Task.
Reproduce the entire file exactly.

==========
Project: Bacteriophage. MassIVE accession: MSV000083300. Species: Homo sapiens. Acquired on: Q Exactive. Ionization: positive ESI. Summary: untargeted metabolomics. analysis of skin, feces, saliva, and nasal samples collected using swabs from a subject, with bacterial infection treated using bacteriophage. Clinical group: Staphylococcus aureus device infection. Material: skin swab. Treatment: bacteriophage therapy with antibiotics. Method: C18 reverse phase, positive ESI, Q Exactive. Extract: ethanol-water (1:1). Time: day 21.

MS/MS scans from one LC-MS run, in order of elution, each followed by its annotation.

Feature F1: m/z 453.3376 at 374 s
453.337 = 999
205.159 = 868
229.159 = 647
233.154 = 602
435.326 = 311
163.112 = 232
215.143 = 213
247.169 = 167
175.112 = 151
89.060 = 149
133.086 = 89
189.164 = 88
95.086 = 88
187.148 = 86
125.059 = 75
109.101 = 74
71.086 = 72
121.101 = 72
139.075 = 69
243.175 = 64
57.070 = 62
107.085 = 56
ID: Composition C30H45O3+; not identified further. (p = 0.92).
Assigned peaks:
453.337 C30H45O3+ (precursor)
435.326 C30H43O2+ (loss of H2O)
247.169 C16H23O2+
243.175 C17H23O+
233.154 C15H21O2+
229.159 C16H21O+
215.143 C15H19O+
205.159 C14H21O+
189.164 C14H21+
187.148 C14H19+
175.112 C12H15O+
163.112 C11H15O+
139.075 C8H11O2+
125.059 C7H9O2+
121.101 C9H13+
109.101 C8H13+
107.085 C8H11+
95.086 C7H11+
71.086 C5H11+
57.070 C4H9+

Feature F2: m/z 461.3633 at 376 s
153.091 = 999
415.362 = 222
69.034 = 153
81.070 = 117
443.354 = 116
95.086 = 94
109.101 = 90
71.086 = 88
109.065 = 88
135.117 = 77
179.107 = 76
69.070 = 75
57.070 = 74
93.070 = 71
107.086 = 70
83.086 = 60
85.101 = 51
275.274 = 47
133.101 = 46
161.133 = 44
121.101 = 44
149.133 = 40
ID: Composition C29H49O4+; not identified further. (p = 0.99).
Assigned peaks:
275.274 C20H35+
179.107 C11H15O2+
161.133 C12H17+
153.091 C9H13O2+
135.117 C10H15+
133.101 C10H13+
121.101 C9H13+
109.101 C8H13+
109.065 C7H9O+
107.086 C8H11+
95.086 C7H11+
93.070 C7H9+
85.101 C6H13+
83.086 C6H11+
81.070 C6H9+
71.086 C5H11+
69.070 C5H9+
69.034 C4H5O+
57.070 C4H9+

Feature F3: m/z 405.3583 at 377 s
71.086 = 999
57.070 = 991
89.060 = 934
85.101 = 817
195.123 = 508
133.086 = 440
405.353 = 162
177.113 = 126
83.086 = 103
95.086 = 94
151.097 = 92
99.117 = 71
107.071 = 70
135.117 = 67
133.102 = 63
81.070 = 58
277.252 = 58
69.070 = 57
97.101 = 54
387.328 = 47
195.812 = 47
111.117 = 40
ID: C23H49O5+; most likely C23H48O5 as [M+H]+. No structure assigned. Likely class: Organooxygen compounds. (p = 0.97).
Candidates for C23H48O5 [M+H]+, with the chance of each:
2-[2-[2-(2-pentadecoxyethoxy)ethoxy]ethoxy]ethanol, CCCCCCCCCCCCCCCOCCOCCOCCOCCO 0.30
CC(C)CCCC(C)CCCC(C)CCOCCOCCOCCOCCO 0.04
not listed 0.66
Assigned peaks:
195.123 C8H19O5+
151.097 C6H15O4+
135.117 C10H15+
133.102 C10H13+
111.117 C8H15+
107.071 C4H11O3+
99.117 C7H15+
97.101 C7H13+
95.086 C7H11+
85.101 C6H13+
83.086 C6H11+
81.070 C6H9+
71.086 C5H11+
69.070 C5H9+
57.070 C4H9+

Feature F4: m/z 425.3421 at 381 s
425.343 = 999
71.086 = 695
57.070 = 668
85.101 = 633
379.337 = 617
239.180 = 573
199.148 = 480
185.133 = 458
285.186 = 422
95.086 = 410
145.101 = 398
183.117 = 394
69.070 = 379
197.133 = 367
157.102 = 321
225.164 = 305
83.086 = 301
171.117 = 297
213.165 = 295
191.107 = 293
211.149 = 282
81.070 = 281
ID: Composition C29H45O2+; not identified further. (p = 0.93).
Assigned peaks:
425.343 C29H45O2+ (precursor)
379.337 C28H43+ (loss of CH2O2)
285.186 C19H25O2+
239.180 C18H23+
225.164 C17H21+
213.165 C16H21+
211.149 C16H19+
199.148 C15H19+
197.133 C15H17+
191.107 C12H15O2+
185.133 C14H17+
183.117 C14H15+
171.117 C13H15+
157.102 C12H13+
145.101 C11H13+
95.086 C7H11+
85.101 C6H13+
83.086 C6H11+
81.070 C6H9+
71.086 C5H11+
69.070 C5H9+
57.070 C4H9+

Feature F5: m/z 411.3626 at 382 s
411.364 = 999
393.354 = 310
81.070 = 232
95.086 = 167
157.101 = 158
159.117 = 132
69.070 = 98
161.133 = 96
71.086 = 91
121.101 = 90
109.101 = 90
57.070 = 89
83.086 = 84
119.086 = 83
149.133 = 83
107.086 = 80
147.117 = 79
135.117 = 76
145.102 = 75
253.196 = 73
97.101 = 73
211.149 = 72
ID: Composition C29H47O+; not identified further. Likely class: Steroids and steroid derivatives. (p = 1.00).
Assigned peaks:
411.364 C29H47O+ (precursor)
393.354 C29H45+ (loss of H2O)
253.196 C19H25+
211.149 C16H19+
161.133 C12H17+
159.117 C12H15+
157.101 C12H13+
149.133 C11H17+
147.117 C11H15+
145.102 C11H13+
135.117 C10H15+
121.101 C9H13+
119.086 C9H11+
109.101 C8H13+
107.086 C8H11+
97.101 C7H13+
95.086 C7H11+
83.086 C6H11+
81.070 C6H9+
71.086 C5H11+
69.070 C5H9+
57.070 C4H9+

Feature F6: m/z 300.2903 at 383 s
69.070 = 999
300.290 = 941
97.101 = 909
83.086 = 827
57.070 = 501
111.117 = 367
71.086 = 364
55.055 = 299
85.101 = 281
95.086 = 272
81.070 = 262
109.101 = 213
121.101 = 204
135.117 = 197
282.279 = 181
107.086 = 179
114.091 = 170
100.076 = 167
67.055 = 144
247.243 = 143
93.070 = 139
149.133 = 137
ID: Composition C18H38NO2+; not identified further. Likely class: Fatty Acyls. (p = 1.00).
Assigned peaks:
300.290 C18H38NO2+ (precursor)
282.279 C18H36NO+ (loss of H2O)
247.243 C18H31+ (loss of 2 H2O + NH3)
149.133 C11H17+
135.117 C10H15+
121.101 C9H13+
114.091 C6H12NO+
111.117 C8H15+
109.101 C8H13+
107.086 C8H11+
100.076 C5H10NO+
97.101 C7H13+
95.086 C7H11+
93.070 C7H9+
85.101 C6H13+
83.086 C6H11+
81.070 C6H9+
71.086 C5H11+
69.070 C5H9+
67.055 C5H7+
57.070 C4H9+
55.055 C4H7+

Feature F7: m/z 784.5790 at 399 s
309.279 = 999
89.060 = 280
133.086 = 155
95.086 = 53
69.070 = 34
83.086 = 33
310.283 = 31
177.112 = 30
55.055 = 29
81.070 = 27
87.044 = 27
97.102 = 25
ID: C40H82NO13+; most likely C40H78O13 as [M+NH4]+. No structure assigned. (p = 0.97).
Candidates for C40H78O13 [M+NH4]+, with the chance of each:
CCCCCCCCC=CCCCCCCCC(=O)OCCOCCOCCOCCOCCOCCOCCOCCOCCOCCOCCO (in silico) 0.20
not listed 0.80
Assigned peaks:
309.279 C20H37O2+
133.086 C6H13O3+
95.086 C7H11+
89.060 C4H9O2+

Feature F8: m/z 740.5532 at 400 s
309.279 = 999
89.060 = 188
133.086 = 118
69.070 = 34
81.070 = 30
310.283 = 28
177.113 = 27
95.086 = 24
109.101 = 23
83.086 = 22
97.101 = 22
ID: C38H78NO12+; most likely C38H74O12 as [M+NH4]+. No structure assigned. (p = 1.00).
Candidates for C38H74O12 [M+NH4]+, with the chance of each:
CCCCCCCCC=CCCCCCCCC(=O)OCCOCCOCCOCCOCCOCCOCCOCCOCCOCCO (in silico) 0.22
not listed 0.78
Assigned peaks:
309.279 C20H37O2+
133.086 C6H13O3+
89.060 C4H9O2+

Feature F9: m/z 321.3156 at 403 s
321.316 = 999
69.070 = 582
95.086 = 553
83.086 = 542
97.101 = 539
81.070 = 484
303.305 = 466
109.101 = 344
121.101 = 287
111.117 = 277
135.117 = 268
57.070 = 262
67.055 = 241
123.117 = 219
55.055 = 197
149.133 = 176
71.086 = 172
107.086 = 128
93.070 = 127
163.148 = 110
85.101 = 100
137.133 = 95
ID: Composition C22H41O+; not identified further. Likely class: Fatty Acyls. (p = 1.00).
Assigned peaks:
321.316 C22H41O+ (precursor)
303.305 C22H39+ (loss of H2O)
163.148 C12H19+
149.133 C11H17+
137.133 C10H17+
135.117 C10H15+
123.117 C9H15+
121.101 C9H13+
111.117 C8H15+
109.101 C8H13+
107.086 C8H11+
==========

Project: Bacteriophage. MassIVE accession: MSV000083300. Species: Homo sapiens. Acquired on: Q Exactive. Ionization: positive ESI. Summary: untargeted metabolomics. analysis of skin, feces, saliva, and nasal samples collected using swabs from a subject, with bacterial infection treated using bacteriophage. Clinical group: Staphylococcus aureus device infection. Material: skin swab. Treatment: bacteriophage therapy with antibiotics. Method: C18 reverse phase, positive ESI, Q Exactive. Extract: ethanol-water (1:1). Time: day 21.

MS/MS scans from one LC-MS run, in order of elution, each followed by its annotation.

Feature F1: m/z 453.3376 at 374 s
453.337 = 999
205.159 = 868
229.159 = 647
233.154 = 602
435.326 = 311
163.112 = 232
215.143 = 213
247.169 = 167
175.112 = 151
89.060 = 149
133.086 = 89
189.164 = 88
95.086 = 88
187.148 = 86
125.059 = 75
109.101 = 74
71.086 = 72
121.101 = 72
139.075 = 69
243.175 = 64
57.070 = 62
107.085 = 56
ID: Composition C30H45O3+; not identified further. (p = 0.92).
Assigned peaks:
453.337 C30H45O3+ (precursor)
435.326 C30H43O2+ (loss of H2O)
247.169 C16H23O2+
243.175 C17H23O+
233.154 C15H21O2+
229.159 C16H21O+
215.143 C15H19O+
205.159 C14H21O+
189.164 C14H21+
187.148 C14H19+
175.112 C12H15O+
163.112 C11H15O+
139.075 C8H11O2+
125.059 C7H9O2+
121.101 C9H13+
109.101 C8H13+
107.085 C8H11+
95.086 C7H11+
71.086 C5H11+
57.070 C4H9+

Feature F2: m/z 461.3633 at 376 s
153.091 = 999
415.362 = 222
69.034 = 153
81.070 = 117
443.354 = 116
95.086 = 94
109.101 = 90
71.086 = 88
109.065 = 88
135.117 = 77
179.107 = 76
69.070 = 75
57.070 = 74
93.070 = 71
107.086 = 70
83.086 = 60
85.101 = 51
275.274 = 47
133.101 = 46
161.133 = 44
121.101 = 44
149.133 = 40
ID: Composition C29H49O4+; not identified further. (p = 0.99).
Assigned peaks:
275.274 C20H35+
179.107 C11H15O2+
161.133 C12H17+
153.091 C9H13O2+
135.117 C10H15+
133.101 C10H13+
121.101 C9H13+
109.101 C8H13+
109.065 C7H9O+
107.086 C8H11+
95.086 C7H11+
93.070 C7H9+
85.101 C6H13+
83.086 C6H11+
81.070 C6H9+
71.086 C5H11+
69.070 C5H9+
69.034 C4H5O+
57.070 C4H9+

Feature F3: m/z 405.3583 at 377 s
71.086 = 999
57.070 = 991
89.060 = 934
85.101 = 817
195.123 = 508
133.086 = 440
405.353 = 162
177.113 = 126
83.086 = 103
95.086 = 94
151.097 = 92
99.117 = 71
107.071 = 70
135.117 = 67
133.102 = 63
81.070 = 58
277.252 = 58
69.070 = 57
97.101 = 54
387.328 = 47
195.812 = 47
111.117 = 40
ID: C23H49O5+; most likely C23H48O5 as [M+H]+. No structure assigned. Likely class: Organooxygen compounds. (p = 0.97).
Candidates for C23H48O5 [M+H]+, with the chance of each:
2-[2-[2-(2-pentadecoxyethoxy)ethoxy]ethoxy]ethanol, CCCCCCCCCCCCCCCOCCOCCOCCOCCO 0.30
CC(C)CCCC(C)CCCC(C)CCOCCOCCOCCOCCO 0.04
not listed 0.66
Assigned peaks:
195.123 C8H19O5+
151.097 C6H15O4+
135.117 C10H15+
133.102 C10H13+
111.117 C8H15+
107.071 C4H11O3+
99.117 C7H15+
97.101 C7H13+
95.086 C7H11+
85.101 C6H13+
83.086 C6H11+
81.070 C6H9+
71.086 C5H11+
69.070 C5H9+
57.070 C4H9+

Feature F4: m/z 425.3421 at 381 s
425.343 = 999
71.086 = 695
57.070 = 668
85.101 = 633
379.337 = 617
239.180 = 573
199.148 = 480
185.133 = 458
285.186 = 422
95.086 = 410
145.101 = 398
183.117 = 394
69.070 = 379
197.133 = 367
157.102 = 321
225.164 = 305
83.086 = 301
171.117 = 297
213.165 = 295
191.107 = 293
211.149 = 282
81.070 = 281
ID: Composition C29H45O2+; not identified further. (p = 0.93).
Assigned peaks:
425.343 C29H45O2+ (precursor)
379.337 C28H43+ (loss of CH2O2)
285.186 C19H25O2+
239.180 C18H23+
225.164 C17H21+
213.165 C16H21+
211.149 C16H19+
199.148 C15H19+
197.133 C15H17+
191.107 C12H15O2+
185.133 C14H17+
183.117 C14H15+
171.117 C13H15+
157.102 C12H13+
145.101 C11H13+
95.086 C7H11+
85.101 C6H13+
83.086 C6H11+
81.070 C6H9+
71.086 C5H11+
69.070 C5H9+
57.070 C4H9+

Feature F5: m/z 411.3626 at 382 s
411.364 = 999
393.354 = 310
81.070 = 232
95.086 = 167
157.101 = 158
159.117 = 132
69.070 = 98
161.133 = 96
71.086 = 91
121.101 = 90
109.101 = 90
57.070 = 89
83.086 = 84
119.086 = 83
149.133 = 83
107.086 = 80
147.117 = 79
135.117 = 76
145.102 = 75
253.196 = 73
97.101 = 73
211.149 = 72
ID: Composition C29H47O+; not identified further. Likely class: Steroids and steroid derivatives. (p = 1.00).
Assigned peaks:
411.364 C29H47O+ (precursor)
393.354 C29H45+ (loss of H2O)
253.196 C19H25+
211.149 C16H19+
161.133 C12H17+
159.117 C12H15+
157.101 C12H13+
149.133 C11H17+
147.117 C11H15+
145.102 C11H13+
135.117 C10H15+
121.101 C9H13+
119.086 C9H11+
109.101 C8H13+
107.086 C8H11+
97.101 C7H13+
95.086 C7H11+
83.086 C6H11+
81.070 C6H9+
71.086 C5H11+
69.070 C5H9+
57.070 C4H9+

Feature F6: m/z 300.2903 at 383 s
69.070 = 999
300.290 = 941
97.101 = 909
83.086 = 827
57.070 = 501
111.117 = 367
71.086 = 364
55.055 = 299
85.101 = 281
95.086 = 272
81.070 = 262
109.101 = 213
121.101 = 204
135.117 = 197
282.279 = 181
107.086 = 179
114.091 = 170
100.076 = 167
67.055 = 144
247.243 = 143
93.070 = 139
149.133 = 137
ID: Composition C18H38NO2+; not identified further. Likely class: Fatty Acyls. (p = 1.00).
Assigned peaks:
300.290 C18H38NO2+ (precursor)
282.279 C18H36NO+ (loss of H2O)
247.243 C18H31+ (loss of 2 H2O + NH3)
149.133 C11H17+
135.117 C10H15+
121.101 C9H13+
114.091 C6H12NO+
111.117 C8H15+
109.101 C8H13+
107.086 C8H11+
100.076 C5H10NO+
97.101 C7H13+
95.086 C7H11+
93.070 C7H9+
85.101 C6H13+
83.086 C6H11+
81.070 C6H9+
71.086 C5H11+
69.070 C5H9+
67.055 C5H7+
57.070 C4H9+
55.055 C4H7+

Feature F7: m/z 784.5790 at 399 s
309.279 = 999
89.060 = 280
133.086 = 155
95.086 = 53
69.070 = 34
83.086 = 33
310.283 = 31
177.112 = 30
55.055 = 29
81.070 = 27
87.044 = 27
97.102 = 25
ID: C40H82NO13+; most likely C40H78O13 as [M+NH4]+. No structure assigned. (p = 0.97).
Candidates for C40H78O13 [M+NH4]+, with the chance of each:
CCCCCCCCC=CCCCCCCCC(=O)OCCOCCOCCOCCOCCOCCOCCOCCOCCOCCOCCO (in silico) 0.20
not listed 0.80
Assigned peaks:
309.279 C20H37O2+
133.086 C6H13O3+
95.086 C7H11+
89.060 C4H9O2+

Feature F8: m/z 740.5532 at 400 s
309.279 = 999
89.060 = 188
133.086 = 118
69.070 = 34
81.070 = 30
310.283 = 28
177.113 = 27
95.086 = 24
109.101 = 23
83.086 = 22
97.101 = 22
ID: C38H78NO12+; most likely C38H74O12 as [M+NH4]+. No structure assigned. (p = 1.00).
Candidates for C38H74O12 [M+NH4]+, with the chance of each:
CCCCCCCCC=CCCCCCCCC(=O)OCCOCCOCCOCCOCCOCCOCCOCCOCCOCCO (in silico) 0.22
not listed 0.78
Assigned peaks:
309.279 C20H37O2+
133.086 C6H13O3+
89.060 C4H9O2+

Feature F9: m/z 321.3156 at 403 s
321.316 = 999
69.070 = 582
95.086 = 553
83.086 = 542
97.101 = 539
81.070 = 484
303.305 = 466
109.101 = 344
121.101 = 287
111.117 = 277
135.117 = 268
57.070 = 262
67.055 = 241
123.117 = 219
55.055 = 197
149.133 = 176
71.086 = 172
107.086 = 128
93.070 = 127
163.148 = 110
85.101 = 100
137.133 = 95
ID: Composition C22H41O+; not identified further. Likely class: Fatty Acyls. (p = 1.00).
Assigned peaks:
321.316 C22H41O+ (precursor)
303.305 C22H39+ (loss of H2O)
163.148 C12H19+
149.133 C11H17+
137.133 C10H17+
135.117 C10H15+
123.117 C9H15+
121.101 C9H13+
111.117 C8H15+
109.101 C8H13+
107.086 C8H11+